The Advocate General of the European Court M. SZPUNAR gave his opinion on Case C‑469/17 Funke Medien NRW GmbH versus Bundesrepublik Deutschland, which concerns the following:
The defendant, the Federal Republic of Germany, has a military status report drawn up every week on the deployments of the Bundeswehr (Federal Armed Forces, Germany) abroad and on the developments at the deployment locations. The reports are referred to as ‘Unterrichtung des Parlaments’ (Parliament briefings, ‘UdPs’) and are sent to selected members of the Bundestag (Federal Parliament, Germany), to sections of the Bundesministerium der Verteidigung (Federal Ministry of Defence, Germany) and other federal ministries, and to subordinate bodies of the Federal Ministry of Defence. UdPs are categorised as ‘classified documents — Restricted’, the lowest level of confidentiality. At the same time, the defendant publishes summaries of the UdPs known as ‘Unterrichtung der Öffentlichkeit’ (public briefings, ‘UdÖs’).
The applicant, Funke Medien NRW GmbH (‘Funke Medien’), a company incorporated under German law, operates the website of the daily newspaper Westdeutsche Allgemeine Zeitung. On 27 September 2012, it applied for access to all UdPs drawn up between 1 September 2001 and 26 September 2012. The application was refused on the ground that disclosure of the briefings could have adverse effects on security-sensitive interests of the federal armed forces. The defendant nevertheless obtained, by unknown means, a large proportion of the UdPs and published several of them as the ‘Afghanistan-Papiere’ (Afghanistan Papers).
The Federal Republic of Germany took the view that Funke Medien had infringed its copyright over those reports and thus brought an action against it seeking an injunction, which was upheld by the Landgericht (Regional Court, Germany). Funke Medien’s appeal was dismissed by the appellate court. By its further appeal on a point of law, Funke Medien maintains its form of order seeking dismissal of the injunction action.
In those circumstances, the Bundesgerichtshof (Federal Court of Justice) decided to stay the proceedings and refer the following questions to the Court for a preliminary ruling:
‘(1) Do the provisions of Union law on the exclusive right of authors to reproduce (Article 2(a) of Directive 2001/29) and publicly communicate their works, including the right to make works available to the public (Article 3(1) of Directive 2001/29), and the exceptions or limitations to these rights (Article 5(2) and (3) of Directive 2001/29) allow any latitude in terms of implementation in national law?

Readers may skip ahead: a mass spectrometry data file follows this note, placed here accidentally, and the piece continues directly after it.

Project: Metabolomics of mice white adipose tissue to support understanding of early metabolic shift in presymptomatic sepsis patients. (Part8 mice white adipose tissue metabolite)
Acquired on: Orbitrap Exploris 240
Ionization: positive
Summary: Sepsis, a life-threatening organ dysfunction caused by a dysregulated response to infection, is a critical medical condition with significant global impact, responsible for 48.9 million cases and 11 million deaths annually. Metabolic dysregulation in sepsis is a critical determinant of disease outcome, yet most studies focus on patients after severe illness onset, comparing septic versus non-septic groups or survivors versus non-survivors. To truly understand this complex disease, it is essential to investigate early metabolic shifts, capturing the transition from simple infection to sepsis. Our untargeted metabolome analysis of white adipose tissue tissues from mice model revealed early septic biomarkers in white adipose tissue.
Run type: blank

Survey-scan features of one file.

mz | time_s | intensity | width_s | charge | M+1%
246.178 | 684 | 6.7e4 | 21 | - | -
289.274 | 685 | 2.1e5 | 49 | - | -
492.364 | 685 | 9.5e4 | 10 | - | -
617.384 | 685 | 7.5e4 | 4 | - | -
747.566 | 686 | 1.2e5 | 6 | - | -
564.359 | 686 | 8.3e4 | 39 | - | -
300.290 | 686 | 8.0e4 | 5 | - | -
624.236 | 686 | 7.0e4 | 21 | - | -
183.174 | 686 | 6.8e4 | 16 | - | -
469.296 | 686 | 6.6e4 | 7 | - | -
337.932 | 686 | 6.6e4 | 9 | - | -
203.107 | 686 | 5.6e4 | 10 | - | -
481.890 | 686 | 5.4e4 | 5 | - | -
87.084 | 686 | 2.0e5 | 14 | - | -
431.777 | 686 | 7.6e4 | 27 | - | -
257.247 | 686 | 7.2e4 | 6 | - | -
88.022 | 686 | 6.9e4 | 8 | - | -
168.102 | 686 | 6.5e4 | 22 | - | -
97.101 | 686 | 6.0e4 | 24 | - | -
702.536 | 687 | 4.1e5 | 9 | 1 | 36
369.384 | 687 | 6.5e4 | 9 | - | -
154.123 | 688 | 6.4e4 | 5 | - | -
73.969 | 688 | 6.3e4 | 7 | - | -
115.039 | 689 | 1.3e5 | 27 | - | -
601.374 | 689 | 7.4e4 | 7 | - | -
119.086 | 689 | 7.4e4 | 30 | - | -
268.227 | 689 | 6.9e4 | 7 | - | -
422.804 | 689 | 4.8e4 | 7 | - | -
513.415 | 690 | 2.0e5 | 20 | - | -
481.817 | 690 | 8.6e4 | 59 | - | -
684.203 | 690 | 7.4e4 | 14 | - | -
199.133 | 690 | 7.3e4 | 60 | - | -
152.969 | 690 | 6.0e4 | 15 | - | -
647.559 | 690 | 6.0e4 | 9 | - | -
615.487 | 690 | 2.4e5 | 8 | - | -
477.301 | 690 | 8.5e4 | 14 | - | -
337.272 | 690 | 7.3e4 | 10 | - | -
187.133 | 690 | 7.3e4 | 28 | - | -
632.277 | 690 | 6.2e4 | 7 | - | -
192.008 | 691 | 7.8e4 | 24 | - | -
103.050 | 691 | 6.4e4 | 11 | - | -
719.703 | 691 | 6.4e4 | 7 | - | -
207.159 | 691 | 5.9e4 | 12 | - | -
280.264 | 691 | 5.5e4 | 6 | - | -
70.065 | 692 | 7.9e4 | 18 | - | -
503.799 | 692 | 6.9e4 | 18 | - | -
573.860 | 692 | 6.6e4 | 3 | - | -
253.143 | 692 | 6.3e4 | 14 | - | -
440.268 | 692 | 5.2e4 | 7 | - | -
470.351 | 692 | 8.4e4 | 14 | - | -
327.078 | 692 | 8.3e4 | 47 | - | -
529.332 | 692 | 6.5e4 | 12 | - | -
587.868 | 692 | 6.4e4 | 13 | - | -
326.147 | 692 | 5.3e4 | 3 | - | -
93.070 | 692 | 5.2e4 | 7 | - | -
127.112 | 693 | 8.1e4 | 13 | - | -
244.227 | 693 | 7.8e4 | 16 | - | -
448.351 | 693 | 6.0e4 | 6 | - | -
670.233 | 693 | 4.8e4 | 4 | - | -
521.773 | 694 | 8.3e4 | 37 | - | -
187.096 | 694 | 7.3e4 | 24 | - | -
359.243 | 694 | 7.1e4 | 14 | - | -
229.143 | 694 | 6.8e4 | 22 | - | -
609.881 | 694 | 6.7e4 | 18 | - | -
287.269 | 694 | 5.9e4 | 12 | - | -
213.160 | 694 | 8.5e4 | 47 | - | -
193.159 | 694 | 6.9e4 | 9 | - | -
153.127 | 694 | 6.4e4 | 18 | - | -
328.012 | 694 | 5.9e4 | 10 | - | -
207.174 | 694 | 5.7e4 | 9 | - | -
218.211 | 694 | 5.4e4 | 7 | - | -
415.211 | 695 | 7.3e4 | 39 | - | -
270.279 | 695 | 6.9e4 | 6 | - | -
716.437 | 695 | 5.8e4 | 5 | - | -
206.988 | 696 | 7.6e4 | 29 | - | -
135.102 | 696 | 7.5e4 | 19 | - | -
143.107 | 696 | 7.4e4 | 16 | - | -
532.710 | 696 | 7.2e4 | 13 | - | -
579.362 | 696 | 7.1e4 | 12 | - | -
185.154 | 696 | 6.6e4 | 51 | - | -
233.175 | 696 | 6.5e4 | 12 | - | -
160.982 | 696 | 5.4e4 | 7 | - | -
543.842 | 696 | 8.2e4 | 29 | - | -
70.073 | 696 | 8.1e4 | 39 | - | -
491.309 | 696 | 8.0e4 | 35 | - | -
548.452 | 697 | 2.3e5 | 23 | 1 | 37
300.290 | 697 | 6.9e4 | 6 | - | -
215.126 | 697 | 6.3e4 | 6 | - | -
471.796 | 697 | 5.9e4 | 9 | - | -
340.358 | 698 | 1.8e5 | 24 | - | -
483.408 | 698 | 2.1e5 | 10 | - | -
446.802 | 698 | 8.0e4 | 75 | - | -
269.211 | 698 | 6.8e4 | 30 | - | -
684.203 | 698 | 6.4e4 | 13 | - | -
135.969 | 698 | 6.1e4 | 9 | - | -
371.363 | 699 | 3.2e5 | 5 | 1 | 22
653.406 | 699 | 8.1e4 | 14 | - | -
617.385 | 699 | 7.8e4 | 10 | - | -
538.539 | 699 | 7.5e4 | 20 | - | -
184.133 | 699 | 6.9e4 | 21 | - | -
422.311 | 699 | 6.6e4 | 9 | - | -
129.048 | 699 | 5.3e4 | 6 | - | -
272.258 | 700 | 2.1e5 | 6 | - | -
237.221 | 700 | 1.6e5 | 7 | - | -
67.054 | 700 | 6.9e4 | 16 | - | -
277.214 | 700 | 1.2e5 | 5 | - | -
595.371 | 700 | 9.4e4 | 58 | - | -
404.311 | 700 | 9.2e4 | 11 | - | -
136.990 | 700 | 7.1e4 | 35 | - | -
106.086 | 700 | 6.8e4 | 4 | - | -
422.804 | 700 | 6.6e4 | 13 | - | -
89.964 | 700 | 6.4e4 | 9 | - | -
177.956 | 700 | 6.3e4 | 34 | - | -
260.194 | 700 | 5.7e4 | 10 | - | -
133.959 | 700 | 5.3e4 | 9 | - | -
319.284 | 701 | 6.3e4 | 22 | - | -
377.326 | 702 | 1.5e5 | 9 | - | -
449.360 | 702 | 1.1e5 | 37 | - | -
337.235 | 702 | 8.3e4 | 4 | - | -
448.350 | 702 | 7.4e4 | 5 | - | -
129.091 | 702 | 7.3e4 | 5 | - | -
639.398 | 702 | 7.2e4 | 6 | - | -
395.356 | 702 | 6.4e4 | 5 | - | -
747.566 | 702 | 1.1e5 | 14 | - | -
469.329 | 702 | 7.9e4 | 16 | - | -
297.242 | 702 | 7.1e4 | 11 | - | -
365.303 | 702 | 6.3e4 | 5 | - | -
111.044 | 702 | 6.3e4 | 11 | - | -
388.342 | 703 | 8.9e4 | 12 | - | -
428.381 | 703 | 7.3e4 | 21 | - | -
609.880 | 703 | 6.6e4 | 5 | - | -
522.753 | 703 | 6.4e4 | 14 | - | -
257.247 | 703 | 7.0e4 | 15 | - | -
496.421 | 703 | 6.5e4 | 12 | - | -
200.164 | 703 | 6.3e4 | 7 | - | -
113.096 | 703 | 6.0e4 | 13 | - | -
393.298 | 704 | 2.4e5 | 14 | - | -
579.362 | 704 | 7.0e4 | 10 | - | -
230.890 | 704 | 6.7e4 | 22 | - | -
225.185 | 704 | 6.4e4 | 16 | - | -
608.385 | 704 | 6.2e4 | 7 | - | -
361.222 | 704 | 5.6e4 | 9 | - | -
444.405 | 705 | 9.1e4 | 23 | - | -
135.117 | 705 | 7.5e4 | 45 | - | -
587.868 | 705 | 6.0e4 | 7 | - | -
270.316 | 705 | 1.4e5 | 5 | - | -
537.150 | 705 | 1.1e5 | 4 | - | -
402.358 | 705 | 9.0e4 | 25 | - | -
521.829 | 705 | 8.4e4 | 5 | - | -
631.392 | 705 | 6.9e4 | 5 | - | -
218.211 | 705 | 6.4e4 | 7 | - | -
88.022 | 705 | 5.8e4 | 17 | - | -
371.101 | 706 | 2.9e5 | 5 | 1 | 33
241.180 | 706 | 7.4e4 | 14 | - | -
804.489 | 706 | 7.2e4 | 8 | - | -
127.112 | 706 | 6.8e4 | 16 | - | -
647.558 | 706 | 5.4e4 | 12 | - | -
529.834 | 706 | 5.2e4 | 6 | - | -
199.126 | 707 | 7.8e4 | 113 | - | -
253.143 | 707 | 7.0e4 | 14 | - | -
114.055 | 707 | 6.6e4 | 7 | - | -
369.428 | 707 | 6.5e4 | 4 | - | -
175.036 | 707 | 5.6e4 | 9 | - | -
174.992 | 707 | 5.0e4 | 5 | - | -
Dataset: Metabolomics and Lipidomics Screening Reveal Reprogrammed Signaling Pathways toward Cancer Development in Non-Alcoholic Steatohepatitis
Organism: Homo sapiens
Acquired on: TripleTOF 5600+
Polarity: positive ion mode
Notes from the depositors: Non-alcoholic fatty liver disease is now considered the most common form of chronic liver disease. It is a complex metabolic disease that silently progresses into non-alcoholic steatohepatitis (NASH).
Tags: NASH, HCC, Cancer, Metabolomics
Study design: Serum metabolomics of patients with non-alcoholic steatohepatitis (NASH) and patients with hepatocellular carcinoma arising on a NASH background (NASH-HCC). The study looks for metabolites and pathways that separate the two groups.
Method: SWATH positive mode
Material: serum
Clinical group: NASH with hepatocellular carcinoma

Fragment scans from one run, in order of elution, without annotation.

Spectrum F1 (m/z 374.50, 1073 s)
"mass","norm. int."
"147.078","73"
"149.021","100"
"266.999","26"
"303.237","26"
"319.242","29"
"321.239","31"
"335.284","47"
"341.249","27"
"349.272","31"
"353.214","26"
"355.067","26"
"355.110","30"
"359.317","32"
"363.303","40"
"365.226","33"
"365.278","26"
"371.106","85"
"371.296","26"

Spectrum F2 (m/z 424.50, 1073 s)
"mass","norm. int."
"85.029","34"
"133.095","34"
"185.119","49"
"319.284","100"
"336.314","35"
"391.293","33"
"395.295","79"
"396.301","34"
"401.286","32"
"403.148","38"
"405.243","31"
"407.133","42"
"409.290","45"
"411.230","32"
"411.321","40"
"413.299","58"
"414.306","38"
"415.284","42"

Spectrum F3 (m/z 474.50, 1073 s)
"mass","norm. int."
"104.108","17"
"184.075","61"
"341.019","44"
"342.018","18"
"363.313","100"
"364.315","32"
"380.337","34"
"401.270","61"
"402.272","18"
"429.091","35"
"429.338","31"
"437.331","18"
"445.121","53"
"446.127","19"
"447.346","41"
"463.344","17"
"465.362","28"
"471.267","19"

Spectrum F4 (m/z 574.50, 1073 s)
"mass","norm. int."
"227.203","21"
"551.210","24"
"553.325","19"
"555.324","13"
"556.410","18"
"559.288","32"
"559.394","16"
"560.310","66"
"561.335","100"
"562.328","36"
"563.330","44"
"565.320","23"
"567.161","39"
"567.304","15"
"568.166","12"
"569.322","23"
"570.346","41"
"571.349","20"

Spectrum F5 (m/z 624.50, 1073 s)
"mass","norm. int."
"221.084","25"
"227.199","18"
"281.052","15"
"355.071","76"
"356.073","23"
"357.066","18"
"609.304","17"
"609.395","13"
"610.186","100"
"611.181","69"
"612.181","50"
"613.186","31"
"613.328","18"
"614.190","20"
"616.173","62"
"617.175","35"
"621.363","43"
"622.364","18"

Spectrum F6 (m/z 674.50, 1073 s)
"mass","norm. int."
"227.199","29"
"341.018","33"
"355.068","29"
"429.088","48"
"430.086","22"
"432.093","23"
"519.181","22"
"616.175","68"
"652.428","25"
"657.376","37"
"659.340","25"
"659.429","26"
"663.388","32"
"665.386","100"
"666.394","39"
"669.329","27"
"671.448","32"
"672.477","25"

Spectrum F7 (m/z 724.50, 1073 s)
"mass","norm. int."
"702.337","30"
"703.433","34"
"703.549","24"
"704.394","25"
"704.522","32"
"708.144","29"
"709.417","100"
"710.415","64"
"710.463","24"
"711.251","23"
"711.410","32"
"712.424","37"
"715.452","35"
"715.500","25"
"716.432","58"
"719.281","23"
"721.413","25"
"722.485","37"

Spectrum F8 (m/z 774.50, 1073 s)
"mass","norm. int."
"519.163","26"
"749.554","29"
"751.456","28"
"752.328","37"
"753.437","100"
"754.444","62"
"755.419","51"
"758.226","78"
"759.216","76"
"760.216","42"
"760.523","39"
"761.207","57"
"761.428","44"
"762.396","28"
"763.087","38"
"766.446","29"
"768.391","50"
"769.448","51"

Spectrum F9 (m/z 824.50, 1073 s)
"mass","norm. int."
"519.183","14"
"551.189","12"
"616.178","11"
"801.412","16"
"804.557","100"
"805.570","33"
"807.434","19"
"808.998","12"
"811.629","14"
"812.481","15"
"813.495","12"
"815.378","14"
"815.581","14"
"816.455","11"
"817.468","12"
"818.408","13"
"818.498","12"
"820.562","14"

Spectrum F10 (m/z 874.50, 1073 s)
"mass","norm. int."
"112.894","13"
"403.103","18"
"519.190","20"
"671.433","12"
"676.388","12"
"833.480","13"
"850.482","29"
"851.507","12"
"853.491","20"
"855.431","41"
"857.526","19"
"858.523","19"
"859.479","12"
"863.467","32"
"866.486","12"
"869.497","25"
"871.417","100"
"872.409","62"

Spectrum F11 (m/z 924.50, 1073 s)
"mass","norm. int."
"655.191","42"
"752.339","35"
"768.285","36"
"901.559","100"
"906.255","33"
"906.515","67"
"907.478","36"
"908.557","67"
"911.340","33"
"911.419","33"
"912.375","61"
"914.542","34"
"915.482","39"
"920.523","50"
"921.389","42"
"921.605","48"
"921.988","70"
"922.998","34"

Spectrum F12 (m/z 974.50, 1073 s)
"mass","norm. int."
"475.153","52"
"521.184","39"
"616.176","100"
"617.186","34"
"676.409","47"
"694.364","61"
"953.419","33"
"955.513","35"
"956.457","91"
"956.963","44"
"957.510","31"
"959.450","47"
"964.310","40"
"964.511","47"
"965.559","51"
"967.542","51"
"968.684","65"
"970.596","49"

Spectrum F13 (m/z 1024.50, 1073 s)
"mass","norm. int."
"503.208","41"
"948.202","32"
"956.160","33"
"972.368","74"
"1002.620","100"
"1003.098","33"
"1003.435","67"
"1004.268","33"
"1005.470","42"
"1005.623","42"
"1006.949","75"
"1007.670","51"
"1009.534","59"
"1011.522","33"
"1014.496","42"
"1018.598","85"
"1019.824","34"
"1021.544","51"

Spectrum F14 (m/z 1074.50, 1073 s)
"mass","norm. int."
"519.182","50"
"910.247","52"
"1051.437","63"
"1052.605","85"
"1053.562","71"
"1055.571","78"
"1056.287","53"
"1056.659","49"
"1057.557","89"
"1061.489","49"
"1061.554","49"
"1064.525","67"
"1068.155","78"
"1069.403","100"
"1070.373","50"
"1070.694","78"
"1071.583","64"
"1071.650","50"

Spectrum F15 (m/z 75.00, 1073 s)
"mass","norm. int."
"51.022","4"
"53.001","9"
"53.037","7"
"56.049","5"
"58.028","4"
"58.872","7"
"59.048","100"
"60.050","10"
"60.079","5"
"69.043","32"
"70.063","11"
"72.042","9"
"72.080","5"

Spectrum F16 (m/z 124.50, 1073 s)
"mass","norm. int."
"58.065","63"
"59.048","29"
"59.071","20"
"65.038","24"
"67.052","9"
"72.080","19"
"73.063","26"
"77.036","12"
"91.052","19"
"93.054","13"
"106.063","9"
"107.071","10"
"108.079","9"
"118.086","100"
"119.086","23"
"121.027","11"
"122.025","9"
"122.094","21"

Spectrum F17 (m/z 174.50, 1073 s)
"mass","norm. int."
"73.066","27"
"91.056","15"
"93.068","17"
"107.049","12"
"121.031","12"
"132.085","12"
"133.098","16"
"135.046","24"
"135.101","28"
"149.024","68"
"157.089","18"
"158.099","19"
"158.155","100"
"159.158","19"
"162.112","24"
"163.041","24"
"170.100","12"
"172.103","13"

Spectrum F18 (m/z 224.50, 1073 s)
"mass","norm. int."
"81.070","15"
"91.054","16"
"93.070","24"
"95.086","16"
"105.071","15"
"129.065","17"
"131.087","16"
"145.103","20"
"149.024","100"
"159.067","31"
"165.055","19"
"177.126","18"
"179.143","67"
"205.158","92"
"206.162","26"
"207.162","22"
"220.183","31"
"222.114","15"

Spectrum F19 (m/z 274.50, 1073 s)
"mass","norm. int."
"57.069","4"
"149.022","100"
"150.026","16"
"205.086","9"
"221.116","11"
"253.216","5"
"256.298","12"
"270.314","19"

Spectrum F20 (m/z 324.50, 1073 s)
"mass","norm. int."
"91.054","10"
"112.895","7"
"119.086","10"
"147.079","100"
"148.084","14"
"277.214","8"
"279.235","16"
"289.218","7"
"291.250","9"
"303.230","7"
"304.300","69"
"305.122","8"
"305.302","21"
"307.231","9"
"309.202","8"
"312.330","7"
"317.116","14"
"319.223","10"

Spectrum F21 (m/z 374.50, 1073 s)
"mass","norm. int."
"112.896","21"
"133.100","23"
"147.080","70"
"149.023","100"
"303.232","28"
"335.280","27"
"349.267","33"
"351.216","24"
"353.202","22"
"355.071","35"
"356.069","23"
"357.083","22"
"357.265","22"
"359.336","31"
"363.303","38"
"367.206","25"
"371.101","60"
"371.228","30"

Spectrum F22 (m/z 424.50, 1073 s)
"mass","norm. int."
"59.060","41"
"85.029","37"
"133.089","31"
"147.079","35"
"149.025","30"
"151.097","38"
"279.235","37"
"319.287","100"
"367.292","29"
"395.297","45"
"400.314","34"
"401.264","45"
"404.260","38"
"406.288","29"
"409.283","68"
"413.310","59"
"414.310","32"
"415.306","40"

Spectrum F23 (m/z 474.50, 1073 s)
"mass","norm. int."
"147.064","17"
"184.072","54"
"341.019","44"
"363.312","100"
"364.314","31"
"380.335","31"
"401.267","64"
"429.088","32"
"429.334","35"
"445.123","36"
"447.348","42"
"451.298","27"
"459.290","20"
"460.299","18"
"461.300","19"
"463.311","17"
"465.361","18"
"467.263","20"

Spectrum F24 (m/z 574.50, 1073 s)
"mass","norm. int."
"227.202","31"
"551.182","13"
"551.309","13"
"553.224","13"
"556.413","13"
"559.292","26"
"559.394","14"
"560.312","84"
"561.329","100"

(2) In which way are the fundamental rights of the Charter … to be taken into account when ascertaining the scope of the exceptions or limitations provided for in Article 5(2) and (3) of Directive 2001/29 to the exclusive right of authors to reproduce (Article 2(a) of Directive 2001/29) and publicly communicate their works, including the right to make works available to the public (Article 3(1) of Directive 2001/29)?
(3) Can the fundamental rights of freedom of information (second sentence of Article 11(1) of the Charter) or freedom of the media (Article 11(2) of the Charter) justify exceptions or limitations to the exclusive rights of authors to reproduce (Article 2(a) of Directive 2001/29) and publicly communicate their works, including the right to make works available to the public (Article 3(1) of Directive 2001/29), beyond the exceptions or limitations provided for in Article 5(2) and (3) of Directive 2001/29?’
13. The request for a preliminary ruling was received at the Court on 4 August 2017. Written observations were lodged by Funke Medien, the German, French and UK Governments and the European Commission. The same parties were represented at the hearing on 7 July 2018.
The Advocate’s position:
Article 11 of the Charter of Fundamental Rights of the European Union, read in conjunction with Article 52(1) thereof, must be interpreted as precluding a Member State from invoking copyright under Article 2(a) and Article 3(1) of Directive 2001/29/EC of the European Parliament and of the Council of 22 May 2001 on the harmonisation of certain aspects of copyright and related rights in the information society in order to prevent the communication to the public, in the context of a debate concerning matters of public interest, of confidential documents emanating from that Member State. That interpretation does not prevent the Member State from applying, in compliance with EU law, other provisions of its domestic law, including those relating to the protection of confidential information.